Don’t be fooled by the language
The merchant acquirer fee is sometimes shown as an all-inclusive number, while at other times, it is broken out. It is essential for merchants to not fall prey to the different language on how merchant acquirer pricing options are marketed.
What is often presented as simplicity masks a low-expense interchange rate transaction bundled into a much higher cost bucket. Below are some examples of the different pricing plans available from merchant processors.
Tiered pricing – initially introduced as a simplification of all the hundreds of different interchange rates into three seamless tiers, qualified, the mid-qualified, and the non-qualified. Remember, an interchange can vary by card type. So, a rewards card interchange rate for a CNP transaction will be much higher than a debit card swiped for a $5 transaction.
But none of these differences matter in terms of passing along savings to merchants opting for the tiered pricing plan. They pay a single rate, at best, within the qualified tier. Unfortunately, we never know which type of transaction falls into which tier. Even if that is disclosed, it can change without notice.
Interchange–plus pricing – Interchange–plus, or Interchange passthrough, gets priced at the credit card network’s published cost plus a markup, which is the fee the payment processor earns for facilitating the transaction. The markup will adjust based on the risk profiles of the merchant/ industries served. For example, an eCommerce store will have a slightly higher interchange rate than a restaurant or retailer that swipes all card transactions.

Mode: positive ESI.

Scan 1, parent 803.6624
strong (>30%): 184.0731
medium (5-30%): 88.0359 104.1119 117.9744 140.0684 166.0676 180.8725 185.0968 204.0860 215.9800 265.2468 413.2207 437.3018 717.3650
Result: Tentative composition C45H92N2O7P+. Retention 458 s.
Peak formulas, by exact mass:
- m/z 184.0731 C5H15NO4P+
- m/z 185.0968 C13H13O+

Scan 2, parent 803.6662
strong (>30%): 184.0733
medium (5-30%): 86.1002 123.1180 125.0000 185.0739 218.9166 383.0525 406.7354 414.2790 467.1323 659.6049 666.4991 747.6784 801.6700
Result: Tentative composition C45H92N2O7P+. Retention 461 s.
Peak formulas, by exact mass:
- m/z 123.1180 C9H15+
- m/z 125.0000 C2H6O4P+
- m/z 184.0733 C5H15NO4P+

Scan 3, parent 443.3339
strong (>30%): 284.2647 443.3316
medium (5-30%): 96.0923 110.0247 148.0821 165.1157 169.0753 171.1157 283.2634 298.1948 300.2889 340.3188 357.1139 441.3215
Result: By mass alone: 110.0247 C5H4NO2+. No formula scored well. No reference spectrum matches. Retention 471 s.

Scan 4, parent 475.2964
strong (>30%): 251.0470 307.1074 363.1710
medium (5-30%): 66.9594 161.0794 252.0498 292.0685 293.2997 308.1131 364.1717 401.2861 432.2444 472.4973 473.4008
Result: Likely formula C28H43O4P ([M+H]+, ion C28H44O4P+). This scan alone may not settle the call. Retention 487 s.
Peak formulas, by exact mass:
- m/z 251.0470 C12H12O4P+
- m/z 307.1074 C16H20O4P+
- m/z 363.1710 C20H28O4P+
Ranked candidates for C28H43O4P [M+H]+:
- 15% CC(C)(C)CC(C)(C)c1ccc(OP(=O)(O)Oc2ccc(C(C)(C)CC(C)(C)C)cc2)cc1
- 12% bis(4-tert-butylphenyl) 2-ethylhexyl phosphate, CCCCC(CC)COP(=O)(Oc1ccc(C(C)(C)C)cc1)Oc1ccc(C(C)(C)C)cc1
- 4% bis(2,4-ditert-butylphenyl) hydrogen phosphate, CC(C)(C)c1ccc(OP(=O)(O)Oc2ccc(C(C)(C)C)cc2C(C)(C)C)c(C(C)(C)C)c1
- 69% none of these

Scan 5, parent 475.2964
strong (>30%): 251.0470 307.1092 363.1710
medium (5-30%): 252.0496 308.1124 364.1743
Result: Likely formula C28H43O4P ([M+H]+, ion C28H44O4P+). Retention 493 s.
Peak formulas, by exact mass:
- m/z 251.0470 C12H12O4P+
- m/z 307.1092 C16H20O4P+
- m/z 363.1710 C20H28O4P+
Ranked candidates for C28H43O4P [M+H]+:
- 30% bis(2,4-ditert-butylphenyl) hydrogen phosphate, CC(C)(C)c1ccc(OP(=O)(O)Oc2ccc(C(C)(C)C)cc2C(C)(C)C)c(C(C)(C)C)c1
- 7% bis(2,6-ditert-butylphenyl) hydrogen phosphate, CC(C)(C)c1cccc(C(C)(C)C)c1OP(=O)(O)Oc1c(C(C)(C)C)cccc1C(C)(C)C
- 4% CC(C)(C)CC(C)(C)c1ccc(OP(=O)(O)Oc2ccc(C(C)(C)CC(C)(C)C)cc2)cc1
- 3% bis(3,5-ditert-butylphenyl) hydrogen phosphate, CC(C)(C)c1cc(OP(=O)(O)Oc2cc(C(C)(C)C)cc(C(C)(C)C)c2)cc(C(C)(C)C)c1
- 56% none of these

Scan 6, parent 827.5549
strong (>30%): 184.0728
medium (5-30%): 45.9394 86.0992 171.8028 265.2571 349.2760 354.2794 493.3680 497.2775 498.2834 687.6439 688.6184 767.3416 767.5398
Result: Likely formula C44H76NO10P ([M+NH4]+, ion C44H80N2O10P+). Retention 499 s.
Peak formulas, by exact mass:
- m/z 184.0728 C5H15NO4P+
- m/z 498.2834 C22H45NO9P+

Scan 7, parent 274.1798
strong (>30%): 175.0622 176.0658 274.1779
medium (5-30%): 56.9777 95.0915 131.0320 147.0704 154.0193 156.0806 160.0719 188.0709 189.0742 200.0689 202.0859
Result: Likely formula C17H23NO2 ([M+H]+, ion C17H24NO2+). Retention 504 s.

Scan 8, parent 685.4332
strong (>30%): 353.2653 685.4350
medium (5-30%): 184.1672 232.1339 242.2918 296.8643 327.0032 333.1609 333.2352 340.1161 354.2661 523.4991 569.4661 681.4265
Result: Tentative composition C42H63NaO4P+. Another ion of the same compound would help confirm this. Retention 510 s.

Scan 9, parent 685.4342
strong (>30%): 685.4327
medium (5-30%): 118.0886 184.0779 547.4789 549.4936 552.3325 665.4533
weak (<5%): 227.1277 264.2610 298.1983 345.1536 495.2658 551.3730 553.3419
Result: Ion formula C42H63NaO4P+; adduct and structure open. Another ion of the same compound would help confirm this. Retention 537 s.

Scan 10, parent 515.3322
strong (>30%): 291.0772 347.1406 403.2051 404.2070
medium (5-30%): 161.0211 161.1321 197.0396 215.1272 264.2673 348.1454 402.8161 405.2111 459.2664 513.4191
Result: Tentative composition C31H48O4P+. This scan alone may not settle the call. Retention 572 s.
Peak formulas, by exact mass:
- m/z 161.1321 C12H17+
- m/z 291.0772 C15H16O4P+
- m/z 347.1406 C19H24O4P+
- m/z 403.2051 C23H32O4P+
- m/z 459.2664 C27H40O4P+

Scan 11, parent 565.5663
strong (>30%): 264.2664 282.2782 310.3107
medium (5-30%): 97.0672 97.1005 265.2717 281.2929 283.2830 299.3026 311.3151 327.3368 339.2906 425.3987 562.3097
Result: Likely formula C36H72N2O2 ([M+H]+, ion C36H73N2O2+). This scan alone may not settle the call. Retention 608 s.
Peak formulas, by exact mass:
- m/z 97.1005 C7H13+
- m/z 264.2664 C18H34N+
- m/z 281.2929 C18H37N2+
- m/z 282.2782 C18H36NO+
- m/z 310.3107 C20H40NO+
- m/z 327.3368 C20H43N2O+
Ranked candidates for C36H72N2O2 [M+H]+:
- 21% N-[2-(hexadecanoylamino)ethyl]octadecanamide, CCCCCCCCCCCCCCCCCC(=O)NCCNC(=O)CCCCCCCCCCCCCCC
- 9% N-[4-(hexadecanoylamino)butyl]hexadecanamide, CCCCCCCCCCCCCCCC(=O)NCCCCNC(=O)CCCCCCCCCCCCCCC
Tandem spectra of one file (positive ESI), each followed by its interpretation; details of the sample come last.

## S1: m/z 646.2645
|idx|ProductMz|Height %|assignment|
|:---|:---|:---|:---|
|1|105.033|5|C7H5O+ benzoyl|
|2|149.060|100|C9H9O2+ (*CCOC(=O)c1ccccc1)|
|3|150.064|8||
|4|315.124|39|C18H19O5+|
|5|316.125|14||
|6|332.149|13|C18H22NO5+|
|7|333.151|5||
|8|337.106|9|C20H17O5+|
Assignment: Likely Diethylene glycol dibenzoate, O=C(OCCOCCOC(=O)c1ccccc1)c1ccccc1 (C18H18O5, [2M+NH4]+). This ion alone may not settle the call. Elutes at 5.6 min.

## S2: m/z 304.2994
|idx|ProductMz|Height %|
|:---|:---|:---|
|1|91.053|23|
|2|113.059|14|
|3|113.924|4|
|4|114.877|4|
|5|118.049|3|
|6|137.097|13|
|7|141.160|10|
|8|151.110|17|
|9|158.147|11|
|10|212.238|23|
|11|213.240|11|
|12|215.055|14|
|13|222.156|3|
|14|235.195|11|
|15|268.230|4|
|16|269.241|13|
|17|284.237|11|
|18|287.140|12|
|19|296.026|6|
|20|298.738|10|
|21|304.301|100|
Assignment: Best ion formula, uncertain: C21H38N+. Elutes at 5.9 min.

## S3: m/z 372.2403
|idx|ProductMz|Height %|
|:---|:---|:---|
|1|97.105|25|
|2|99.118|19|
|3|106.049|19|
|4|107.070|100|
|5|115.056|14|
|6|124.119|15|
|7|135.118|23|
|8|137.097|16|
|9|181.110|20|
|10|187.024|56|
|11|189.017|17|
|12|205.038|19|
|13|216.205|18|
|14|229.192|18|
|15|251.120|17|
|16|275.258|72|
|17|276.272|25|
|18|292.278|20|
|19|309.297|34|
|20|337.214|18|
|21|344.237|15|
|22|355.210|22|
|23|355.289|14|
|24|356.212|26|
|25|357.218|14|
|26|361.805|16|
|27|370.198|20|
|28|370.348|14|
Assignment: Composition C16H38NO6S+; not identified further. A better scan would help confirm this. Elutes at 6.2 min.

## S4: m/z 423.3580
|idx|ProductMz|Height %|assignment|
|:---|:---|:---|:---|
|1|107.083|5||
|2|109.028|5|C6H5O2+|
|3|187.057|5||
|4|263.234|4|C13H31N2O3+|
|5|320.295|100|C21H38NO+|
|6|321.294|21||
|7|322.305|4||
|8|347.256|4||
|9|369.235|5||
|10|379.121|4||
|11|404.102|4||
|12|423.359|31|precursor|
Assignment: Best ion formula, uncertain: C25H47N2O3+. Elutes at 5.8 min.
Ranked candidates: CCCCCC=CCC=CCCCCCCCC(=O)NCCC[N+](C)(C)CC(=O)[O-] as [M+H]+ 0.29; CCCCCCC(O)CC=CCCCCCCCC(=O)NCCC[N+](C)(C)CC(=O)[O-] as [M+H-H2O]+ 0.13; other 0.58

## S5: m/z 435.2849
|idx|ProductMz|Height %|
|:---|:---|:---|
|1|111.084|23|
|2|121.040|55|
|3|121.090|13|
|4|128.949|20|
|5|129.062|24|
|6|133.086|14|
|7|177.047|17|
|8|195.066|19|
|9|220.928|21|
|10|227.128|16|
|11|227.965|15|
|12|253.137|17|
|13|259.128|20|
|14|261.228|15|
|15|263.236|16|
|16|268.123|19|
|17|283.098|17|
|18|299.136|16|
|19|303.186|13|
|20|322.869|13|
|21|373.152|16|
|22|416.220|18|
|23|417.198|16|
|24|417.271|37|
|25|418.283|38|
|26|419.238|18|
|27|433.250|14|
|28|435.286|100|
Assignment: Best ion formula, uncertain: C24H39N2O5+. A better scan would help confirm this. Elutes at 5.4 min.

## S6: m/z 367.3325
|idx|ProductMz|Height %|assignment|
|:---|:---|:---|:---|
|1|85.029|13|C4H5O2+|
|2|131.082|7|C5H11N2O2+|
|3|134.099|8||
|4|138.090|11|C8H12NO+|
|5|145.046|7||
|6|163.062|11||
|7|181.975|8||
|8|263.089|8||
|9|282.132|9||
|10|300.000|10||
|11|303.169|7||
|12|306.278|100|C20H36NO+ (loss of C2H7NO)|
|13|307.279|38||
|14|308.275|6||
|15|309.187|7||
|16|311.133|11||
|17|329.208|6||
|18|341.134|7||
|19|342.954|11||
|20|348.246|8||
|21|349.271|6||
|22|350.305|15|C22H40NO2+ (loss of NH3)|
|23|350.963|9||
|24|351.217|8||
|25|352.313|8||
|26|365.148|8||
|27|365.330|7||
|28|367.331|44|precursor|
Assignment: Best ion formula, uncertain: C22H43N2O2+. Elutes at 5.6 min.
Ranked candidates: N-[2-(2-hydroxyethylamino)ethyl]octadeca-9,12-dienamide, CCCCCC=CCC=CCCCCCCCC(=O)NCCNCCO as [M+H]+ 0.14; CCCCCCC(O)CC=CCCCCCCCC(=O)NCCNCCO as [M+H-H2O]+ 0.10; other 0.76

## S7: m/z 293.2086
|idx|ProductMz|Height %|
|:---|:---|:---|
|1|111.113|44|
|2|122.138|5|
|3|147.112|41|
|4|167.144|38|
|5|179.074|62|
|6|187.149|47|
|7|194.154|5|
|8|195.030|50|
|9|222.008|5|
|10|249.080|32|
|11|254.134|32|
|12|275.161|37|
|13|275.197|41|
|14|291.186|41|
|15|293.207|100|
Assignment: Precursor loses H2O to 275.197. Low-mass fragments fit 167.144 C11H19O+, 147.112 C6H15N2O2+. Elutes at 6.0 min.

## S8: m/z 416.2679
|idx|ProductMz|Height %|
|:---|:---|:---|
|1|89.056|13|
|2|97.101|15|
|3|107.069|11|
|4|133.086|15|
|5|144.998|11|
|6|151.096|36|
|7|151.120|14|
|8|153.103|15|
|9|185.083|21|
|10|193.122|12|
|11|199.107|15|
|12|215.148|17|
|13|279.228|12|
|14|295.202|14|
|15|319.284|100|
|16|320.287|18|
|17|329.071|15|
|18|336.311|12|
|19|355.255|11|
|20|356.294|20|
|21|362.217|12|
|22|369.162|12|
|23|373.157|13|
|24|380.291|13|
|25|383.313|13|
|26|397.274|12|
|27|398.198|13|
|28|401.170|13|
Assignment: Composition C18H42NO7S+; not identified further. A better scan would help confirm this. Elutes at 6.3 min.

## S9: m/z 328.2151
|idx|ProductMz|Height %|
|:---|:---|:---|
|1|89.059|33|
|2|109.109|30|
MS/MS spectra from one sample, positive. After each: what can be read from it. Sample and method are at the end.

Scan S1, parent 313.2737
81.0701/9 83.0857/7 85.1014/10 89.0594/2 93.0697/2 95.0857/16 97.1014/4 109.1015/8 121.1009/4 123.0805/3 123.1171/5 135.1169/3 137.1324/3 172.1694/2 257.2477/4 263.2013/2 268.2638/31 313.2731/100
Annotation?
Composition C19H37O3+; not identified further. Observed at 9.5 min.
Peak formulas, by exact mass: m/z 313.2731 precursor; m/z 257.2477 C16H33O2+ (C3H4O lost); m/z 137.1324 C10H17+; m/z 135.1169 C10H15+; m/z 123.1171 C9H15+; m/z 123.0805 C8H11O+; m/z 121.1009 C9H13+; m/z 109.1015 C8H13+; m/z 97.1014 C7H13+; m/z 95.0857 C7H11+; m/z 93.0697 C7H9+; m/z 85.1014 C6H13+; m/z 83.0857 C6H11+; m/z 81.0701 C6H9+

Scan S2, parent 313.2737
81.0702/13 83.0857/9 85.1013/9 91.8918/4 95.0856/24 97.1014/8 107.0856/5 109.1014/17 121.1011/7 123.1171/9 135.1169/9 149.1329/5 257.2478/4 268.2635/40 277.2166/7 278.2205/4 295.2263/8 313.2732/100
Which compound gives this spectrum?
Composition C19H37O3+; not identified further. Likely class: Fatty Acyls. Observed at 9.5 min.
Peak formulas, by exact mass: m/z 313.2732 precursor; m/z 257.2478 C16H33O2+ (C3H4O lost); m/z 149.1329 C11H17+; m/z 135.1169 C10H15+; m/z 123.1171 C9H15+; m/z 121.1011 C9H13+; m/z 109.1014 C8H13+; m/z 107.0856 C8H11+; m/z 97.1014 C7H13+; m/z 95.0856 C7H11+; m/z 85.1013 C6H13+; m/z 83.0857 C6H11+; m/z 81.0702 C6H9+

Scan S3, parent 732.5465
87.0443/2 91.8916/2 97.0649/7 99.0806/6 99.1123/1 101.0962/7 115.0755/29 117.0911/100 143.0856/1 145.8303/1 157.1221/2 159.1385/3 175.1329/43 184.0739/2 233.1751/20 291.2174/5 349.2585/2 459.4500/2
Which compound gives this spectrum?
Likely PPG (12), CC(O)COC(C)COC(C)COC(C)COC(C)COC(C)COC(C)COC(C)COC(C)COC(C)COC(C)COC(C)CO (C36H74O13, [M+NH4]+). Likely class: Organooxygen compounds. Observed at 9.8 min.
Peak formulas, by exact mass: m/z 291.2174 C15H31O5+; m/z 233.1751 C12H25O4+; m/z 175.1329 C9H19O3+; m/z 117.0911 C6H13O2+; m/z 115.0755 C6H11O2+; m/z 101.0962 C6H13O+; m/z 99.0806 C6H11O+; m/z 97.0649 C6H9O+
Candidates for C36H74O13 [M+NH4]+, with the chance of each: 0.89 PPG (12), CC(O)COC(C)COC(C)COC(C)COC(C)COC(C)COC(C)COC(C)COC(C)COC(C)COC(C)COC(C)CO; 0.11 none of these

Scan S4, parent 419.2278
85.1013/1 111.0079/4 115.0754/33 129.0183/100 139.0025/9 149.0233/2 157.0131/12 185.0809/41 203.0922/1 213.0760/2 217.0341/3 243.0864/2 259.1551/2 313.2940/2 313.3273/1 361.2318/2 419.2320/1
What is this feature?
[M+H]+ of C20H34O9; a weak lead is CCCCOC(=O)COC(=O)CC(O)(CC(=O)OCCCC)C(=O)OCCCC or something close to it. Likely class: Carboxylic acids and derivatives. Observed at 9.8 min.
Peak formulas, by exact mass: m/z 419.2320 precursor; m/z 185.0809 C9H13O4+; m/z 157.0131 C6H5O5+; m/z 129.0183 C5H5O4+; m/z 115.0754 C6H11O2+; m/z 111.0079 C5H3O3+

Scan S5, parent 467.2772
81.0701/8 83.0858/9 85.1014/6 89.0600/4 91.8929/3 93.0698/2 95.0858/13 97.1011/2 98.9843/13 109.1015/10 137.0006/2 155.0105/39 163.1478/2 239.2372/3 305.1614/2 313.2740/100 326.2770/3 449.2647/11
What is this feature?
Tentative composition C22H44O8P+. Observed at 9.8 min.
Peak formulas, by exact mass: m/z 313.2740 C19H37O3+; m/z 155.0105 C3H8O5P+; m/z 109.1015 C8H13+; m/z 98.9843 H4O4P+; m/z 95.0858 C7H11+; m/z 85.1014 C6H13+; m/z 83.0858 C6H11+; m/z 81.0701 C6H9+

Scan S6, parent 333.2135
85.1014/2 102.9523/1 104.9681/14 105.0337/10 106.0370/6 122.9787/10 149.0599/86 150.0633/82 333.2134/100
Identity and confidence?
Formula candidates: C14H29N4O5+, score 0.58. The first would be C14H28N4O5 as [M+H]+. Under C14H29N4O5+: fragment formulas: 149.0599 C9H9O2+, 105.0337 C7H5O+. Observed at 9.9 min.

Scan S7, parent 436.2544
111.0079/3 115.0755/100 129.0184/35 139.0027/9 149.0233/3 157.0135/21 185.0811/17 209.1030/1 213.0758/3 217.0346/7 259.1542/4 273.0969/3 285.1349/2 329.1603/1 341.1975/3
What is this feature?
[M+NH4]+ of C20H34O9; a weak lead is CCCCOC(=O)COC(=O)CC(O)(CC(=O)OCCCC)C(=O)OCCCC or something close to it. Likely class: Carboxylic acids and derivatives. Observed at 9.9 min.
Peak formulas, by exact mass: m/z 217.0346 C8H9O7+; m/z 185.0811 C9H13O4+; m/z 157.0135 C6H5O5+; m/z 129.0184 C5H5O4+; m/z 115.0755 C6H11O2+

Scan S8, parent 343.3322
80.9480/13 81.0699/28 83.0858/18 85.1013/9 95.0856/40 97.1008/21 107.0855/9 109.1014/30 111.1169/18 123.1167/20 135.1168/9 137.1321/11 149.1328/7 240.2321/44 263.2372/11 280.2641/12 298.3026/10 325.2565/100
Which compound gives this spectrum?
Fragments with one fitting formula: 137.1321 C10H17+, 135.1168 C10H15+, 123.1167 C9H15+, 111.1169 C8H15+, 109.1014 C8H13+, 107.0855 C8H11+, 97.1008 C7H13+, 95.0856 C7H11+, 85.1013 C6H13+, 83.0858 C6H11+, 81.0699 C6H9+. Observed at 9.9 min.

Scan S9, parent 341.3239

What can the merchant control?
Merchants are not able to control the Interchange and Assessment fees as those are pre-set. However, merchants can carefully evaluate the costs associated with the payment processor. Understand the differences between a tiered plan versus an interchange-plus.
Suppose you are a business that may be considered a higher risk because you key in transactions that take orders over the internet or phone, thereby processing CNP transactions. In that case, you can incorporate the appropriate security measures to limit excessively higher markup rates.
Businesses can also ensure that they have the latest EMV-enabled point of sale (POS) equipment to seamlessly process transactions without needing to key in data.
As merchants focus on reducing their payment processing rates, the best way for them to accomplish that is to act on factors that are within their control. There is no point in dwelling over the fact that AMEX has such a high interchange rate. It is vital to understand and take advantage of implementing security controls to reduce fraud risk and can lower processing rates.
If you are paying excessive rates, there’s no point in waiting around to get lower rates. The merchant account provider has no incentive to offer you a lower rate. Merchants would need to act on their own volition in lowering their rates immediately.